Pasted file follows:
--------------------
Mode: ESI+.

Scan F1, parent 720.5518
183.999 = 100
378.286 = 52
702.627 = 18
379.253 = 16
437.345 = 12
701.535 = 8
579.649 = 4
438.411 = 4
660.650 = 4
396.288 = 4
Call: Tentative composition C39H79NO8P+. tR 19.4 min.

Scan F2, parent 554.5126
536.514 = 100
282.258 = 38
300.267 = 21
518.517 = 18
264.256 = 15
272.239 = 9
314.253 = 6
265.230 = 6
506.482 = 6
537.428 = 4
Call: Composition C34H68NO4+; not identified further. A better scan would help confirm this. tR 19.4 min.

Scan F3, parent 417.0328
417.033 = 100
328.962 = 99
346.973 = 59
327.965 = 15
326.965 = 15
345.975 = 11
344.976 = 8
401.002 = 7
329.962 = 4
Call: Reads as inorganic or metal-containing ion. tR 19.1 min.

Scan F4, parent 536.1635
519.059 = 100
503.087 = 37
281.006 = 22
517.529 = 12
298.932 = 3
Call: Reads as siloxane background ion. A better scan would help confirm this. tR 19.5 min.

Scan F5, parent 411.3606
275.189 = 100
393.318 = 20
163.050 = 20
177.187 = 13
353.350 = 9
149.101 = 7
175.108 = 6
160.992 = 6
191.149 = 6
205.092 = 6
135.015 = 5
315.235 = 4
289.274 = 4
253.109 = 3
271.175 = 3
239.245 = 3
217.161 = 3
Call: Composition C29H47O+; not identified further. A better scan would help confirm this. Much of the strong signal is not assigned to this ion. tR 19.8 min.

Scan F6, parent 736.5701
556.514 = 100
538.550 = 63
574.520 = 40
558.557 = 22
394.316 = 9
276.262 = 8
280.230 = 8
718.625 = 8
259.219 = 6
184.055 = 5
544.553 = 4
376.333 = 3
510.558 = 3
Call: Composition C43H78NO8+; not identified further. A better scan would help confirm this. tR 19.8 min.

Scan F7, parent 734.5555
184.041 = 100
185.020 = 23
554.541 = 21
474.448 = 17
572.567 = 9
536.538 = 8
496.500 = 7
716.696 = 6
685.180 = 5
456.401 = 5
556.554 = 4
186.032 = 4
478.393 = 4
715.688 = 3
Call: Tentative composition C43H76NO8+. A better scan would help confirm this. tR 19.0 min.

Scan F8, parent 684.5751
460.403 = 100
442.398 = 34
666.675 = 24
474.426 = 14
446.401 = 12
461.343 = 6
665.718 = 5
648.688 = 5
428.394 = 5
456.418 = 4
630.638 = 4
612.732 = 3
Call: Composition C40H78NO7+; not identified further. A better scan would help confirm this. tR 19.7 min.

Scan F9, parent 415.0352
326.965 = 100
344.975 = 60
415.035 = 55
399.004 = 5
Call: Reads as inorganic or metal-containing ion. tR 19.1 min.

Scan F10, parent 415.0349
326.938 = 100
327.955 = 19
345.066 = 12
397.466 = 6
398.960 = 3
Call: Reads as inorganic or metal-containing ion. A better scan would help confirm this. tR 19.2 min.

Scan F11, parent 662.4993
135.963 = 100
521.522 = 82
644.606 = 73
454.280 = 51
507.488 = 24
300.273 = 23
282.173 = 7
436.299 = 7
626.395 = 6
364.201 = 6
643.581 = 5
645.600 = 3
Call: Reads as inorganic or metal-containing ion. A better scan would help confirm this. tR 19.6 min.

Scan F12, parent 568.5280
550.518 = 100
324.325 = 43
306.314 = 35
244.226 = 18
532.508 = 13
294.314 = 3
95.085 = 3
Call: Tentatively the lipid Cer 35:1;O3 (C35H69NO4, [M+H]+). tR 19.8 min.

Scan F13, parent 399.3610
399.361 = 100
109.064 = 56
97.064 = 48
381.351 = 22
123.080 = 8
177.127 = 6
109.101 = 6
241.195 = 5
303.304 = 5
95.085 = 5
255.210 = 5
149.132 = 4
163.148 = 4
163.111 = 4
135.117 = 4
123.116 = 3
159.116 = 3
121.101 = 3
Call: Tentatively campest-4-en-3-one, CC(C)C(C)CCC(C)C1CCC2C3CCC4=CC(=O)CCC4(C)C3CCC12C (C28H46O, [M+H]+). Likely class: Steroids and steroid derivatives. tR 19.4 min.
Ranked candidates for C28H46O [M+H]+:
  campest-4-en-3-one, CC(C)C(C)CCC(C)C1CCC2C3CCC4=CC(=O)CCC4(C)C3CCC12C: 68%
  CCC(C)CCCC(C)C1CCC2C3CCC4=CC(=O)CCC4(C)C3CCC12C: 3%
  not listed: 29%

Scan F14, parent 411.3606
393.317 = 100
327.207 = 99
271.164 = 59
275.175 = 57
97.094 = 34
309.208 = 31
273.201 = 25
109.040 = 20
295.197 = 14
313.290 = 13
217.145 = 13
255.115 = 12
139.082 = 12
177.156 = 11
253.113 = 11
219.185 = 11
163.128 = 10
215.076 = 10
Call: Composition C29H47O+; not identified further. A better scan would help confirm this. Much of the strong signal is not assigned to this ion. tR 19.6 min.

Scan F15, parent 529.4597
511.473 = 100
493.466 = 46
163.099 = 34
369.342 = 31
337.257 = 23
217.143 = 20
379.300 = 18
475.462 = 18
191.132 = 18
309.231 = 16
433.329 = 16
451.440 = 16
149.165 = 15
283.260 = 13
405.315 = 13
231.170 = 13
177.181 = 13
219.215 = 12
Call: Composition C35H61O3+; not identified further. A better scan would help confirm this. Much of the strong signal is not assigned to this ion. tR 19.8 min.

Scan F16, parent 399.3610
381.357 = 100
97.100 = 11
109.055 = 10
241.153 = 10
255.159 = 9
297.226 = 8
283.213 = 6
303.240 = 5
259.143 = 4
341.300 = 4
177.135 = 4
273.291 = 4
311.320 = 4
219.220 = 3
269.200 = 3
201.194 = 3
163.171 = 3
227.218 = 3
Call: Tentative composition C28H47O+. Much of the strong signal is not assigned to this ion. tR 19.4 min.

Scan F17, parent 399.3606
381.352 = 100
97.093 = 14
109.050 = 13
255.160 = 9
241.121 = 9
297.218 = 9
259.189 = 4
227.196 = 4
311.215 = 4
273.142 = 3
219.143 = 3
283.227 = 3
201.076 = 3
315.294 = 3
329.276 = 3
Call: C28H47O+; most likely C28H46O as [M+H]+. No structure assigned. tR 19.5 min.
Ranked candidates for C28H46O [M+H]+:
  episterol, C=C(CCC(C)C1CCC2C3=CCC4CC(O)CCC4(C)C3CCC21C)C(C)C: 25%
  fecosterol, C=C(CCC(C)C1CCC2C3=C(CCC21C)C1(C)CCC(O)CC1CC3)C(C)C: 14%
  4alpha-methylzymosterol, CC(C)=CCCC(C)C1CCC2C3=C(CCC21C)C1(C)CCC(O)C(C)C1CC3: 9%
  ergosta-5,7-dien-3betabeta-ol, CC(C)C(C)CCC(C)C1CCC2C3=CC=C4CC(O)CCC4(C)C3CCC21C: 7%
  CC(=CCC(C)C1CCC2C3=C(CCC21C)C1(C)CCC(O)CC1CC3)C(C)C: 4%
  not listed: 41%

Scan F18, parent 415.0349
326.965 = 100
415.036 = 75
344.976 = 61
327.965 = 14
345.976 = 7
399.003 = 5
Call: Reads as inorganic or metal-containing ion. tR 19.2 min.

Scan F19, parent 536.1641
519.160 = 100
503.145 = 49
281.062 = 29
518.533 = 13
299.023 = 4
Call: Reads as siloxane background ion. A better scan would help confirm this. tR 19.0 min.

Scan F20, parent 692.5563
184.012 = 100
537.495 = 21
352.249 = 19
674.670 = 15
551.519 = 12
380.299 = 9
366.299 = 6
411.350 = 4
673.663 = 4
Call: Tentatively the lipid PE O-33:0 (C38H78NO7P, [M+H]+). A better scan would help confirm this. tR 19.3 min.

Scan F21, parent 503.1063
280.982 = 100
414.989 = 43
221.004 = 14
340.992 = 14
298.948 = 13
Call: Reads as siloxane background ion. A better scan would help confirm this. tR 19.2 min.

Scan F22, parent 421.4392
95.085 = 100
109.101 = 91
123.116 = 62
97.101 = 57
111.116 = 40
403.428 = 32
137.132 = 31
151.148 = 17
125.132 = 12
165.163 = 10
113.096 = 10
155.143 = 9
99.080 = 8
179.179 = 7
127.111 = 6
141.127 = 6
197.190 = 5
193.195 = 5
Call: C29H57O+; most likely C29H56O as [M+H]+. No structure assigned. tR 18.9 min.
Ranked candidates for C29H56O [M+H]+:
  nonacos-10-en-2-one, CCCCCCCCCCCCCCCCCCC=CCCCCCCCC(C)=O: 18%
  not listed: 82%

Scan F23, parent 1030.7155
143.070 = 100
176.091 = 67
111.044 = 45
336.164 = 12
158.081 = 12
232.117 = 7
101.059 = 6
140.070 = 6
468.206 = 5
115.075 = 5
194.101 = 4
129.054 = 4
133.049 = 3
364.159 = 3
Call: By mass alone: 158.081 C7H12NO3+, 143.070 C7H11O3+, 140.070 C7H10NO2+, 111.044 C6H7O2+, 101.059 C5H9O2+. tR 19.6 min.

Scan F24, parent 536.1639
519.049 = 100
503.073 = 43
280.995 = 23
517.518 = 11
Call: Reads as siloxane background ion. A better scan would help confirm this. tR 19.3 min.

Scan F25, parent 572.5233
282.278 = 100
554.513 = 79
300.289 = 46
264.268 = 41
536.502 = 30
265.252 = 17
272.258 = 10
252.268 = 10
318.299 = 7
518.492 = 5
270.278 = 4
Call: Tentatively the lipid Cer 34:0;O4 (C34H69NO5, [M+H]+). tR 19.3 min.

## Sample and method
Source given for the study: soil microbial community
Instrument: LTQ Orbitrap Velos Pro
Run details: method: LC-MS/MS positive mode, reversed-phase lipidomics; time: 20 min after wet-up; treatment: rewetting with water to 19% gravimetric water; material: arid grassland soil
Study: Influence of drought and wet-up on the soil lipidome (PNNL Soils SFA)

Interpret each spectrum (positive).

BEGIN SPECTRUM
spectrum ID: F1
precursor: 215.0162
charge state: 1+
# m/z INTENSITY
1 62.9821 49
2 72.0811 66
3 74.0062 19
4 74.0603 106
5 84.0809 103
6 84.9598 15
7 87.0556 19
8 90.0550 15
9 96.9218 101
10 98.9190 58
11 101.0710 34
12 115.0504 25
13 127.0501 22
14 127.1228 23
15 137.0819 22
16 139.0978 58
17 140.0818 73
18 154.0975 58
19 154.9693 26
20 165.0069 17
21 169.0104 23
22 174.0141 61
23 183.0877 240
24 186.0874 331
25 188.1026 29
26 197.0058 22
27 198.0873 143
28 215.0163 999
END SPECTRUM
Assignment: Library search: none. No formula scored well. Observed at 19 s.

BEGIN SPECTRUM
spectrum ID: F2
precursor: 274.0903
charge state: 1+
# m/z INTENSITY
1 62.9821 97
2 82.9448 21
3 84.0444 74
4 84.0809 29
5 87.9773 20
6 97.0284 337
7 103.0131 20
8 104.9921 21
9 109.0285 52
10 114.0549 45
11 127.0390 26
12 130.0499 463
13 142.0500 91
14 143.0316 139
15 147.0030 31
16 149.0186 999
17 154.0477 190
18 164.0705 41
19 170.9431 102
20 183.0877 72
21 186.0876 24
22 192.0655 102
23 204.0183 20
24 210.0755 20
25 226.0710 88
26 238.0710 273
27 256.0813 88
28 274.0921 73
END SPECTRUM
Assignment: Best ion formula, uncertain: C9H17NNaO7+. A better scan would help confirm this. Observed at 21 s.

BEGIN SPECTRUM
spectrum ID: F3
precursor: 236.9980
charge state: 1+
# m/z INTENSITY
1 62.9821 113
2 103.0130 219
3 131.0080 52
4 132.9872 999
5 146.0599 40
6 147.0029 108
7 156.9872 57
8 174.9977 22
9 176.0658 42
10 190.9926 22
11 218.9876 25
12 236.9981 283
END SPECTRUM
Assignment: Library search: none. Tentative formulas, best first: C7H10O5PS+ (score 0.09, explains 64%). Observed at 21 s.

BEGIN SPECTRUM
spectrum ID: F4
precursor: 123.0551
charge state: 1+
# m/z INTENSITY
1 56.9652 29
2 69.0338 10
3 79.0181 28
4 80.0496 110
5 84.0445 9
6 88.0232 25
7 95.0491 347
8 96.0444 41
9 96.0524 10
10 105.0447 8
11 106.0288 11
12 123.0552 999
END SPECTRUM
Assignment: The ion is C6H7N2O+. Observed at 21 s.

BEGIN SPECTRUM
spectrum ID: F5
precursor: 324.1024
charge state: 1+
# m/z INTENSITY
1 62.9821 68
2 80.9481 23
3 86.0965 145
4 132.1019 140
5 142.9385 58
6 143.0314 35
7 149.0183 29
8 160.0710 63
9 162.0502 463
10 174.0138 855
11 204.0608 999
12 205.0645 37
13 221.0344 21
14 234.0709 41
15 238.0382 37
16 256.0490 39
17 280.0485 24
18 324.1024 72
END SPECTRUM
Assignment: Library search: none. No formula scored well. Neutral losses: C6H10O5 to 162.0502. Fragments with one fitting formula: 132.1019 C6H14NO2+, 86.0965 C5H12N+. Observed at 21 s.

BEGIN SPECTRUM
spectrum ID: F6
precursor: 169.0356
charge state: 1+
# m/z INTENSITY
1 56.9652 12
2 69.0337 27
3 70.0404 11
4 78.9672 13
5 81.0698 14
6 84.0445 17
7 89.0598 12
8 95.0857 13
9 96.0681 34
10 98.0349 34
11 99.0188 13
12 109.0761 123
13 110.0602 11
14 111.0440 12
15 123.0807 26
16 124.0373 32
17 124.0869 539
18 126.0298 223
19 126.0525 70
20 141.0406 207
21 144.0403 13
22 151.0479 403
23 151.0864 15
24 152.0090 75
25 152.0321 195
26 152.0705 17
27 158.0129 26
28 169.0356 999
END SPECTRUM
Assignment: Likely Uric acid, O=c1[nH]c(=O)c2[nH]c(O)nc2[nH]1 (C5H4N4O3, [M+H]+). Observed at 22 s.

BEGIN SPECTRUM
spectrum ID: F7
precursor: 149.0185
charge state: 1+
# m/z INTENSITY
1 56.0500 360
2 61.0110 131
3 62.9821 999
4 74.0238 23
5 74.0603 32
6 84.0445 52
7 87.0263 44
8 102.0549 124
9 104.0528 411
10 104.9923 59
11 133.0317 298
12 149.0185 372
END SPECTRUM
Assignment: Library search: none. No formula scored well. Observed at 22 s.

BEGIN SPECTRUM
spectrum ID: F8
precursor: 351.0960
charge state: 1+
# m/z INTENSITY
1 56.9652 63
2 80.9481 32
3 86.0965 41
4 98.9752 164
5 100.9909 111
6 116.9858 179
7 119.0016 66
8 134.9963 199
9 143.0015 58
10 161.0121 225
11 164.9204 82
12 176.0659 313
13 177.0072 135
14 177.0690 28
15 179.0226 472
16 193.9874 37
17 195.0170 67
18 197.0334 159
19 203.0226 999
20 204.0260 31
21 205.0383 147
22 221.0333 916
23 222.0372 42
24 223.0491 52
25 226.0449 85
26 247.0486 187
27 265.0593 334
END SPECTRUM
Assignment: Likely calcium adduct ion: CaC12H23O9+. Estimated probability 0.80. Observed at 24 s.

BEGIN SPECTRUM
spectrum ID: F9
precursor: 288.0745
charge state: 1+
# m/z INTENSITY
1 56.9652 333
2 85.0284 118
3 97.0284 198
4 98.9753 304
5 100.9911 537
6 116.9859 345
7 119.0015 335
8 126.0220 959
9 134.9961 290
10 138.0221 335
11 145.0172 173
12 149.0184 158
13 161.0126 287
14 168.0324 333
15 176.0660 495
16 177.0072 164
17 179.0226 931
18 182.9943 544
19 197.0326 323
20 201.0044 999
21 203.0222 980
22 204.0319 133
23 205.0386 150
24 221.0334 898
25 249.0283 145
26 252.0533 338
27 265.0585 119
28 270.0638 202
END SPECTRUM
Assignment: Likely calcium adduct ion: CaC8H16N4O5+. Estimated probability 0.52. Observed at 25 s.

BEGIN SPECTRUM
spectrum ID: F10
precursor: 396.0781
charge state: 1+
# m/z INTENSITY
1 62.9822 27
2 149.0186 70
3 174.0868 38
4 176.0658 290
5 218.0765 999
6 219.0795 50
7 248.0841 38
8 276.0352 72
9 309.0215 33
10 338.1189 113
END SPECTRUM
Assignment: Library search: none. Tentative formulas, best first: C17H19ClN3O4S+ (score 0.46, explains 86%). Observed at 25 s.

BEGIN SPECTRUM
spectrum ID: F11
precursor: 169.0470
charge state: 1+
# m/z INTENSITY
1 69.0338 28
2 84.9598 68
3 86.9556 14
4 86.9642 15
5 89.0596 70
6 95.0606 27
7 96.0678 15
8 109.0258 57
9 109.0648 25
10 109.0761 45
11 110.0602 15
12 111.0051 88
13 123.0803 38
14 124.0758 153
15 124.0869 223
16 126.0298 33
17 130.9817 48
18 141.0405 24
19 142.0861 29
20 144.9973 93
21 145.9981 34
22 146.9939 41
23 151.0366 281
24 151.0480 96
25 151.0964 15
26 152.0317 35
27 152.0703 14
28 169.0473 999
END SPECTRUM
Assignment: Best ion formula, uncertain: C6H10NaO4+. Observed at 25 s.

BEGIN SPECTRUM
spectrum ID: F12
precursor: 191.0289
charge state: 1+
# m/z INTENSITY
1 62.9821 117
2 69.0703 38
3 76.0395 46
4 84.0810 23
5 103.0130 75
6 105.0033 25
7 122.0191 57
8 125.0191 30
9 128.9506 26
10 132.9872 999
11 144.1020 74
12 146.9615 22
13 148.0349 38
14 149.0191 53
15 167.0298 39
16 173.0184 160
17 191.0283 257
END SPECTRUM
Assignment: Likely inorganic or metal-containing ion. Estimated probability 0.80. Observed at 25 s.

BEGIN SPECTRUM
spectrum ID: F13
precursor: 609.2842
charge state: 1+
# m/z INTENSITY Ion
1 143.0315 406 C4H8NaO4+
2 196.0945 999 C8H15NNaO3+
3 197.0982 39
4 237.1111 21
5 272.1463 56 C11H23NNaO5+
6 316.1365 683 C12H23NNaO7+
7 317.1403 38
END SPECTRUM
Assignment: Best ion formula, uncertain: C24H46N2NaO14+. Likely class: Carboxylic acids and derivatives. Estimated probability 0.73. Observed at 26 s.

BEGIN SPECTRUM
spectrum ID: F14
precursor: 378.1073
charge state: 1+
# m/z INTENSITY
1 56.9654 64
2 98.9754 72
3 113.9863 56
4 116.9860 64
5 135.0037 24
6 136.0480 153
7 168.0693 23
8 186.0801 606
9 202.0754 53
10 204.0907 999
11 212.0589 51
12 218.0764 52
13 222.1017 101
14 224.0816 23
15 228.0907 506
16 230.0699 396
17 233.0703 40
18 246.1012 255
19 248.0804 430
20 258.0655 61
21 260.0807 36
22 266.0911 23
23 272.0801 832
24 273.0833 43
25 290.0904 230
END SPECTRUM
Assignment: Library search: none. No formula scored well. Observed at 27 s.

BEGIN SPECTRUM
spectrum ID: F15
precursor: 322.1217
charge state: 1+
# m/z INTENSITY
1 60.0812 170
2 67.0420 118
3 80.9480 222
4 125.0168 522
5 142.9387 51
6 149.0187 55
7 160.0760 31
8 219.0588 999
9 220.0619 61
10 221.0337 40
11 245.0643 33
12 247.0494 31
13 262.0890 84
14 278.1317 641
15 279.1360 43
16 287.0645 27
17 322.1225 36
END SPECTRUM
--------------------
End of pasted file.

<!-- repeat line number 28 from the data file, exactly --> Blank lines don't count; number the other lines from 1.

328.962 = 99